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Logo of Phnom Penh Post newspaper Phnom Penh Post - Tourist boom expected to hit 1,000,000

Tourist boom expected to hit 1,000,000

Tourist boom expected to hit 1,000,000

T he number of tourists to Cambodia is expected to double to 200,000 this year

and may soar to up to one million by the year 2000, some officials and tourism

experts say.

Talk of an enormous tourism boom comes hot on the heels of

the country's "extremely successful" return to world tourism trade fairs after a

20-year absence.

Though no figures have yet been released of the amount

of income the tourism boom will generate, the influx is welcome news for the

government, which sees the holiday industry as a savior for the shattered

economy.

The Ministry of Tourism's had estimated that tourism would grow

next year by another 20 percent to reach 240,000 arrivals, but is already

revising this figure upwards.

The predictions are in part the result of

monitoring the number of tourists coming through Pochentong Airport, with a

marked increase in January over December.

Last year there were 120,000

foreign arrivals including 20,000 Untac peace keeping personnel. Of those

Japanese and French tourists accounted for 40 percent between them, with Germany

the third largest market, with a 15 percent share.

Speaking after leading

the Cambodian delegation to the International Tourism Bourse (ITB) trade fair in

Berlin earlier this month, Under Secretary of State for the Ministry of Tourism,

Sok Chenda Sophea, said he believed there was a limit to the number of arrivals

the country can handle.

"In fact, the absorption capacity, i.e. the

number of visitors who can be allowed to visit Angkor's temples without damaging

the site will be our only technical constraint," Sophea said, noting that no

hard figures were yet available on what this capacity was. He declined to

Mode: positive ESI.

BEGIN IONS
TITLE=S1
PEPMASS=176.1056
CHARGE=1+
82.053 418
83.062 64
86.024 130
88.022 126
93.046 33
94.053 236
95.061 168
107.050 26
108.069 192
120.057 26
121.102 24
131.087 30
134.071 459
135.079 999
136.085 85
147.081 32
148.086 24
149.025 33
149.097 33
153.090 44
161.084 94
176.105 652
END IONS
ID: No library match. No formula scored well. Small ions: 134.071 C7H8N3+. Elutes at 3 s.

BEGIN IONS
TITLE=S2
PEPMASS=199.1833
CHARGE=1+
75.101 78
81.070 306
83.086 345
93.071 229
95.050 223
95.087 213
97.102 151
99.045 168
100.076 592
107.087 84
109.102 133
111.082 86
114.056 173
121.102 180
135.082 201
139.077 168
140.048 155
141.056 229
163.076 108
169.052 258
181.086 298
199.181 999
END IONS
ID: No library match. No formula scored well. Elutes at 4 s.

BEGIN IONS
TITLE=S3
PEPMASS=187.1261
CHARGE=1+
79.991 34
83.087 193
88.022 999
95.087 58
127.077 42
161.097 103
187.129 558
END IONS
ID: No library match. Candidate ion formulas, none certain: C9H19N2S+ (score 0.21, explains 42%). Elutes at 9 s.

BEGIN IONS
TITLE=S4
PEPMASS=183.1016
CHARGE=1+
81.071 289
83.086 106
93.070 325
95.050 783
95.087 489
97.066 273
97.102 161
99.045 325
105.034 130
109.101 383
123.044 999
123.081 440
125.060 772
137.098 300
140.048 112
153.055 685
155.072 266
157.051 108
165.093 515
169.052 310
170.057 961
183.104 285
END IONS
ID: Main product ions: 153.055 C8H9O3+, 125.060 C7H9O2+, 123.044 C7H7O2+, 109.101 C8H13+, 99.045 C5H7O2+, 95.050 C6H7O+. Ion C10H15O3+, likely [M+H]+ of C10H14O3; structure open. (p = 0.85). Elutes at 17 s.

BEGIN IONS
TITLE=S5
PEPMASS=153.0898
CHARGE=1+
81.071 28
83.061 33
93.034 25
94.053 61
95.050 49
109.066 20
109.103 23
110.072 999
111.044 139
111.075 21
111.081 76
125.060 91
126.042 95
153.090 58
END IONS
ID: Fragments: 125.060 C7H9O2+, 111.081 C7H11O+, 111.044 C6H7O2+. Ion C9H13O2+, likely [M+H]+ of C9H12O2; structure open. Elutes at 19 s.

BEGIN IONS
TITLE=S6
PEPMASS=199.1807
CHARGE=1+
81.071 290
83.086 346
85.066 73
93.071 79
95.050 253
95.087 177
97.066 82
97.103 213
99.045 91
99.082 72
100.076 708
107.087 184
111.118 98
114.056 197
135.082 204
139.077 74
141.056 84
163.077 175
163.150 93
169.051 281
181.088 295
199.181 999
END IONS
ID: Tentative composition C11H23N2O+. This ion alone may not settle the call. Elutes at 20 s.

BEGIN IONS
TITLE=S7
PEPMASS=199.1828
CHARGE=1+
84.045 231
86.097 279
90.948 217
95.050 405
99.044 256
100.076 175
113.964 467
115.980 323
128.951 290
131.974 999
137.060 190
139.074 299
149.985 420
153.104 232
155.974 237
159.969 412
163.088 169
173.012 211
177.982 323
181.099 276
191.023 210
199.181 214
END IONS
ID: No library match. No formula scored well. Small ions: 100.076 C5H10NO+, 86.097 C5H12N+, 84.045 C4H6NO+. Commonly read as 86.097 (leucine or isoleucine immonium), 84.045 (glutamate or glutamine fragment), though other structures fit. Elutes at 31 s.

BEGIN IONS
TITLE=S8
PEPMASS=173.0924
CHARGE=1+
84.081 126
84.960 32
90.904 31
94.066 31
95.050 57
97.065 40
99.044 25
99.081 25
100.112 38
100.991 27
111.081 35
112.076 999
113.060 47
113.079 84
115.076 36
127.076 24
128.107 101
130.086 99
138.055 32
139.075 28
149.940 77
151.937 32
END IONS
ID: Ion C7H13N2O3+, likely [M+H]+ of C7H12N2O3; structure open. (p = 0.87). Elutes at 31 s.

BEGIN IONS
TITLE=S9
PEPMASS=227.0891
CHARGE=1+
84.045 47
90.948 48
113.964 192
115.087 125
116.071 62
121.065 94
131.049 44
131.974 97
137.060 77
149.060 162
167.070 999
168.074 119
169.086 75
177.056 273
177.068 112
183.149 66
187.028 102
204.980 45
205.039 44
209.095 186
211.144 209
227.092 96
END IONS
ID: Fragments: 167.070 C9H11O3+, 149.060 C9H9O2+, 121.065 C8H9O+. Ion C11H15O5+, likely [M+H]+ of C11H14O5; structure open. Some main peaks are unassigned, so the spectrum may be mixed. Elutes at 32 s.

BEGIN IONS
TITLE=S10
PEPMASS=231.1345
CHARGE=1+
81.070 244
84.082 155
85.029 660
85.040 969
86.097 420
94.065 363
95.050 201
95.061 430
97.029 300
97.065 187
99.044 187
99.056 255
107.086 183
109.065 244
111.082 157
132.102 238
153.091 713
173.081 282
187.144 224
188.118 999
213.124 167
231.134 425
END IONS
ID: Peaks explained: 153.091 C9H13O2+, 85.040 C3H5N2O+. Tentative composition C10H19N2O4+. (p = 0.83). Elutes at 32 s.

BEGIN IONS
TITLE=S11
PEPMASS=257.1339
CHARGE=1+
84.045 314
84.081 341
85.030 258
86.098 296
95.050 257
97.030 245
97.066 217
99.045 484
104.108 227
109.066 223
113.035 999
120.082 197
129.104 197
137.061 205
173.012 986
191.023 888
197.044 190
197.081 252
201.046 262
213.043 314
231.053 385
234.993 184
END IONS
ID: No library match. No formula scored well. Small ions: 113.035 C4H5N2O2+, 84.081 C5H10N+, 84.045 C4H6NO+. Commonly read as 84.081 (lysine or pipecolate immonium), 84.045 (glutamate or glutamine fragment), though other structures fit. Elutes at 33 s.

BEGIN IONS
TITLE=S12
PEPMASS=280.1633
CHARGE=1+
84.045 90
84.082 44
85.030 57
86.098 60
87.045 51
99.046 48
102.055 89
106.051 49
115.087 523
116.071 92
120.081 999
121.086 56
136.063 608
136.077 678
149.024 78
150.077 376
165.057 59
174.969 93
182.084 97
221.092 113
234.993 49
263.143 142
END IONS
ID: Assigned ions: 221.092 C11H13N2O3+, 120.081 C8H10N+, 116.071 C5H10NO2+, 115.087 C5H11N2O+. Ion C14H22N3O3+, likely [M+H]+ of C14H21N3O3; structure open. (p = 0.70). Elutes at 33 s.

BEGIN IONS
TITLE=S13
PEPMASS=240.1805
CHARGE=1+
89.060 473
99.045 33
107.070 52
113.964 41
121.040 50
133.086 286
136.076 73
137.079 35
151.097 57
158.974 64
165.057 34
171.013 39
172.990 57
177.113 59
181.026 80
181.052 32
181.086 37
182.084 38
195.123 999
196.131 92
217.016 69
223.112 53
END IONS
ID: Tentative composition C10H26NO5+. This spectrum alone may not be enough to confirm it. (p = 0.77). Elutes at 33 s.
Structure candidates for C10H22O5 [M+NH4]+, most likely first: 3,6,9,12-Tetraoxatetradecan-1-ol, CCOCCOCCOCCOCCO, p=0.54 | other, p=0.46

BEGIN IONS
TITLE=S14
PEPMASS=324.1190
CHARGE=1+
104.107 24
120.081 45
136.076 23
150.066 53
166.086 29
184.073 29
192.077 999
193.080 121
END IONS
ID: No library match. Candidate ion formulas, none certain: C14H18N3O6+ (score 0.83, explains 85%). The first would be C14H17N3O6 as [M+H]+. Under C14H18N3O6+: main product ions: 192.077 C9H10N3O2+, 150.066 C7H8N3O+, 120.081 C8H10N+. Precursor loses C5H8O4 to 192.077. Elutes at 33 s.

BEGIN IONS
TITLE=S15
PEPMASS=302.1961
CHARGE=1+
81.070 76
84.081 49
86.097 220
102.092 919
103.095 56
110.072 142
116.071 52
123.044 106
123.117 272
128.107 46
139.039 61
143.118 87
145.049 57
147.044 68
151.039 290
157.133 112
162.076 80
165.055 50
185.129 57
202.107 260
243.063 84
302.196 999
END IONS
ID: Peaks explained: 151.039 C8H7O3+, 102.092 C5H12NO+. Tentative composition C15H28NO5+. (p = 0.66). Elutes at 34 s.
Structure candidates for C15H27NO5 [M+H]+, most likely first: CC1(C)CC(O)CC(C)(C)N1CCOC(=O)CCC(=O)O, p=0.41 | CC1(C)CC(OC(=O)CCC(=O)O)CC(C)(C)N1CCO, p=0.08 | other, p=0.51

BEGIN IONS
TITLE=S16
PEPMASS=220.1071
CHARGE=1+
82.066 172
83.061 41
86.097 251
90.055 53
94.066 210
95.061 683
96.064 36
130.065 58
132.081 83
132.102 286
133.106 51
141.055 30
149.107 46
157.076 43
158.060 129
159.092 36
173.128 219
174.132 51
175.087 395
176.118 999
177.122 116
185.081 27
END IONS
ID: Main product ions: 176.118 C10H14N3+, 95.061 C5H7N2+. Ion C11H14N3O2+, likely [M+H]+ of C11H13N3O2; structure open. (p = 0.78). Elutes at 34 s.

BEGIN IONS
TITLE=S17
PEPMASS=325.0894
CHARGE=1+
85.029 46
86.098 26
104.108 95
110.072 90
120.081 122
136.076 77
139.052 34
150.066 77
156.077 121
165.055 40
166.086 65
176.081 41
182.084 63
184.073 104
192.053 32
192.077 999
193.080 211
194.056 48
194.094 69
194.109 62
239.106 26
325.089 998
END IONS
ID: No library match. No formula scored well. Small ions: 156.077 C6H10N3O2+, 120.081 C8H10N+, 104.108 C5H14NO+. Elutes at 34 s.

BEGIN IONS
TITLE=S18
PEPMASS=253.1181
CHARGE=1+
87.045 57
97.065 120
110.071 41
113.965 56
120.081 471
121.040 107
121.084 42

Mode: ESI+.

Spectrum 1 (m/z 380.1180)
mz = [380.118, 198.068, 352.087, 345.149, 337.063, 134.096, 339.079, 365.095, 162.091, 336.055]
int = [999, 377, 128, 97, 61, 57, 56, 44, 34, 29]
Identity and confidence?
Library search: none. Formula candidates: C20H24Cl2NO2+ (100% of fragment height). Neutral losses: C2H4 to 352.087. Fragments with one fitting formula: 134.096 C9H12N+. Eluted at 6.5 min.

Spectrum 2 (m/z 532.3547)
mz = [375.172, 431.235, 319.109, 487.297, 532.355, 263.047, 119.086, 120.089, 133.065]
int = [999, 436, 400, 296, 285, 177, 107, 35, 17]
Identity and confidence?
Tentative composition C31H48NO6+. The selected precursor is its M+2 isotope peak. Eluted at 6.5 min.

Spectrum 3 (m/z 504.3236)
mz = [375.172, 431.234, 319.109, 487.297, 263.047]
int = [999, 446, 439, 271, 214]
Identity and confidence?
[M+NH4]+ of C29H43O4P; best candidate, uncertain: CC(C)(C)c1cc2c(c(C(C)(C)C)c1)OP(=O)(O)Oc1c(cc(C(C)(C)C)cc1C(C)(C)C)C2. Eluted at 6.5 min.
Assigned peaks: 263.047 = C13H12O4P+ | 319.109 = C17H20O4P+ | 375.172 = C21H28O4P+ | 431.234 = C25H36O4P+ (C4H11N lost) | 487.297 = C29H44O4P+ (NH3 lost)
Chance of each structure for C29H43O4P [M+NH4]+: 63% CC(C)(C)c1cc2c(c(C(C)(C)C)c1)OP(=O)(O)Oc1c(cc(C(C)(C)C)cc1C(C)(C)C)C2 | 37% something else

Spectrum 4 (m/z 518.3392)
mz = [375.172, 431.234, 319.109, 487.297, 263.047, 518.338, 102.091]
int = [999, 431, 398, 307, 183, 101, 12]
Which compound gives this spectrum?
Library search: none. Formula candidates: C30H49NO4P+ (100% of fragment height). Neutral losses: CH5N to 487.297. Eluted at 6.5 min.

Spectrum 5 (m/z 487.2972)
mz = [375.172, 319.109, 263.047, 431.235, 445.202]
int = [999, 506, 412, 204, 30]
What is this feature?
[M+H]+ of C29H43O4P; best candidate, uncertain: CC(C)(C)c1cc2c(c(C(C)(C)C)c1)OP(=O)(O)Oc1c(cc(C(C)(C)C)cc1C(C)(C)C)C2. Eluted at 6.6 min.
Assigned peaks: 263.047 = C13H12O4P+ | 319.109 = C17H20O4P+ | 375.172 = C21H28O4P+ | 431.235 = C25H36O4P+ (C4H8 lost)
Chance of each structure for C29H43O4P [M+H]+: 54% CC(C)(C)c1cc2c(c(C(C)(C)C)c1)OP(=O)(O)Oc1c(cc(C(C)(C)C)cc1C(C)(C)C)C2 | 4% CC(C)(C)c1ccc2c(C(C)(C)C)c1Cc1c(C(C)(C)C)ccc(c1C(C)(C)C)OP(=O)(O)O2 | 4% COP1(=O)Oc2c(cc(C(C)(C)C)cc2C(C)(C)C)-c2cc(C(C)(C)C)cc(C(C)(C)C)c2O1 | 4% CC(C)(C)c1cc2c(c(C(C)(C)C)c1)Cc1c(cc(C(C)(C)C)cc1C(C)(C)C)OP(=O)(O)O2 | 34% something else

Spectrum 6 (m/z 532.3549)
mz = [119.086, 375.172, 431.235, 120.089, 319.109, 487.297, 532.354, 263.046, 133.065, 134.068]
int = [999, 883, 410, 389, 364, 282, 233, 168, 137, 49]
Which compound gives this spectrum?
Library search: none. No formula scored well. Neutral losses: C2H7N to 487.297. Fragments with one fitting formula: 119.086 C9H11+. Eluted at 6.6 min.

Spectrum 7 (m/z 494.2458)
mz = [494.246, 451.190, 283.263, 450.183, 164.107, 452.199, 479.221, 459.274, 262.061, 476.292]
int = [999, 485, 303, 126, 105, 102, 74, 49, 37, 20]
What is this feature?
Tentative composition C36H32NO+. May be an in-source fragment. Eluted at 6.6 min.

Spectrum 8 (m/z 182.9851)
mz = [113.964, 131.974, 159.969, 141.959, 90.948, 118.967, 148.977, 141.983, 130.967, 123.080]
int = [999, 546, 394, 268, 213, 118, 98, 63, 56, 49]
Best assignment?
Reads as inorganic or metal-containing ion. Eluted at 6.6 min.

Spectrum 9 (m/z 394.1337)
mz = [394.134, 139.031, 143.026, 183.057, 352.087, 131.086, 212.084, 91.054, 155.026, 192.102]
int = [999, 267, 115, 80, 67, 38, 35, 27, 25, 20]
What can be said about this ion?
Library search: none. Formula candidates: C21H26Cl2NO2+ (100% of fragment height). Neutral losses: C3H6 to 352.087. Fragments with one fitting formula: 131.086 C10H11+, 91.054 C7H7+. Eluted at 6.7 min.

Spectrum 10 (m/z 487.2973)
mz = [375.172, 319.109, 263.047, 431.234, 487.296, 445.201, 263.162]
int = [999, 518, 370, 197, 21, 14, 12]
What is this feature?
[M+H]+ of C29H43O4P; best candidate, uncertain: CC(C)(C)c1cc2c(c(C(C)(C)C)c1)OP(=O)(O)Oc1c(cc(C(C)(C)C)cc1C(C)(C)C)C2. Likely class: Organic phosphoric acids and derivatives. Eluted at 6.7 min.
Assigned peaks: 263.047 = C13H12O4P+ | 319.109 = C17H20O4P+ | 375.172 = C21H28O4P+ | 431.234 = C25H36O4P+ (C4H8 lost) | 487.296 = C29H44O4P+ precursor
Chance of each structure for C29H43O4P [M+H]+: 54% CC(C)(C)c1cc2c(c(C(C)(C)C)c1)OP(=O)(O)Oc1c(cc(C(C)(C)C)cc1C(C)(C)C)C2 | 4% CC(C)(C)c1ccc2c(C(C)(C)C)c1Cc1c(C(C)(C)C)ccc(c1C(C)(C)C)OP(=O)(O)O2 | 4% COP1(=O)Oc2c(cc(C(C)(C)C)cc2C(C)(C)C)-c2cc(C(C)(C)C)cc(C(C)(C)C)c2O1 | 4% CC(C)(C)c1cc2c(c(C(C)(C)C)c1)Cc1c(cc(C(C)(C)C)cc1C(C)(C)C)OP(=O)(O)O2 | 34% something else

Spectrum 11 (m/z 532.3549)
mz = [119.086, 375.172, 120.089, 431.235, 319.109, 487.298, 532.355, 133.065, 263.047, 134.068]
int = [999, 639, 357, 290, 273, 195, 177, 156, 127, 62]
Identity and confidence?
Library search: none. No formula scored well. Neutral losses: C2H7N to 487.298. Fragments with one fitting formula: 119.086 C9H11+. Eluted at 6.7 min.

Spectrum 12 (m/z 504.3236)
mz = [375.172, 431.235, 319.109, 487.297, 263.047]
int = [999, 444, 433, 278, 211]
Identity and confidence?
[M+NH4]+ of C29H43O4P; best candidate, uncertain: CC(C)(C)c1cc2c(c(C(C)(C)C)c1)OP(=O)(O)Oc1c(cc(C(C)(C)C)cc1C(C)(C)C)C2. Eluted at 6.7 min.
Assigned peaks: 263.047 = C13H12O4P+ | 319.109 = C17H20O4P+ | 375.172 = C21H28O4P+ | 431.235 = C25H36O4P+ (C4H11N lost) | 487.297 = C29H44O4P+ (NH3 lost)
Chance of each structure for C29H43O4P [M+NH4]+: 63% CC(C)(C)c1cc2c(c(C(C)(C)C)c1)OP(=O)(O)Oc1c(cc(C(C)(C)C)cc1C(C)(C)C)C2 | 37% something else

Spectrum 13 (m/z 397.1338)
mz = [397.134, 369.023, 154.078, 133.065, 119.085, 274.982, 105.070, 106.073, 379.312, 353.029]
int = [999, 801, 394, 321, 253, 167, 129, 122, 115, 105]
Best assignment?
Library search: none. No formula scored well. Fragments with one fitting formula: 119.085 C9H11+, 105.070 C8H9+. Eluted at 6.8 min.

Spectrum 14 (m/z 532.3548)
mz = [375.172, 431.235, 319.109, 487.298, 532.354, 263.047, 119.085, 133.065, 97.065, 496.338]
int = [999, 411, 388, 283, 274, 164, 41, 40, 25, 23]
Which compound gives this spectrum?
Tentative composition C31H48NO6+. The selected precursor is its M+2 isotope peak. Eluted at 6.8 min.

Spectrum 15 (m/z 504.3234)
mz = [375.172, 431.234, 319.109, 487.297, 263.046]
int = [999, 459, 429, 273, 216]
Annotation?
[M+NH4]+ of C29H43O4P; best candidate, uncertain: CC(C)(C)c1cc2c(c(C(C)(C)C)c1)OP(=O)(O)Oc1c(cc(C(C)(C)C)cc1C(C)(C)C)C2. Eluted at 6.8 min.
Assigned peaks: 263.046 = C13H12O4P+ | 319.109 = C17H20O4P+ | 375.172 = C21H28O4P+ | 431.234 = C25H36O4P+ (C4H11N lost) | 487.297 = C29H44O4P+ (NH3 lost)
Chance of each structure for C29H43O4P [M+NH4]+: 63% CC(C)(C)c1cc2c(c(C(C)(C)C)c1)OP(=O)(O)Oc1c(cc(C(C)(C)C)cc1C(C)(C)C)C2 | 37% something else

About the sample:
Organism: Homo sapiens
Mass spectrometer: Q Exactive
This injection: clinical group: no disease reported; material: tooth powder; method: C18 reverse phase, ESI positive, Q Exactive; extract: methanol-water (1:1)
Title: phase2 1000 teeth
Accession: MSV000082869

comment on the accuracy of some long-term projections for numbers of tourist

arrivals.

Nhieim Darith, marketing and promotions adviser to the Ministry

of Tourism, who accompanied Sophea to the fair, said: "It was extremely

successful. People were surprised that we were there. We had a very, very

positive reaction."

"We received a lot of expressions of interest from

tour operators, travel agents and journalists."

Darith said visitors to

the Cambodian stand at the fair mostly asked questions about security while

traveling to Angkor Wat.

"We told them how many visitors we had last

year. We said that in December 1993 we had two scheduled flights a day to Siem

Reap. In January we increased the number of flights to three and in March we

added a fourth flight. Tourists are coming to Cambodia."

The influx of

visitors is expected to spark a boom in hotel construction and the government is

hoping to quickly pass a liberal investment law to attract foreign capital.

At present Phnom Penh has more than 4,000 hotel beds, said Sophea, and

there are 6,000 throughout the country. There are many guest houses as well as

hotels in places like Siem Reap, he added.

"We are also attracting

investors who are looking for locations to build hotels. That will take time,

but they are all waiting," he said.

"A promising region for future

tourism development is the southern coast around Sihanoukville. The fine beaches

and untouched islands will be ideal for resort hotels. Malaysian and Thai

investors are already investigating opportunities.

"Our rivers are one of

our greatest resources. Within a year we will be able to offer cruises on the

Tonle Sap River. Longer term we hope to organize cruises on the Mekong River to

the Laos border."

The tourism fair, the largest in the world, included

5,023 participants from 150 countries. Cambodia's stand, measuring 25 square

meters and decorated with traditional silk and kramas, was occupied by the

Ministry's delegation of two, and travel agencies Transair, Bopha Angkor,

Calimexco, Surya Voyages, Naga Tours and Apsara Tours.

Transair director

Hans Walter said: "There was a great response. People were surprised to see the

country represented. Many people did not know how to get here. They didn't know

how to get to Siem Reap. Some didn't even know where Cambodia

was."

Walter said that more than 30 travel agencies will be selling

Transair's trips in their brochures.

Transair's travel manager, Diana

Rimedio, who also attended the exhibition, was equally impressed. "We only had a

small stand, but many visitors stopped to ask questions. Inevitably they asked

about the Khmer Rouge. But they were also very interested in the culture, the

traditions and the services that are offered. I told them we had everything,"

she said adding that bookings will start for the next high season in

September.

Cambodia attracts backpackers along with well-educated, and

middle-class tourists, who come for a cultural visit, said Rimedio. "Typically,

they come for short visits of three or four days, on a tour of Indochina. We

want to persuade them to stay longer," she said.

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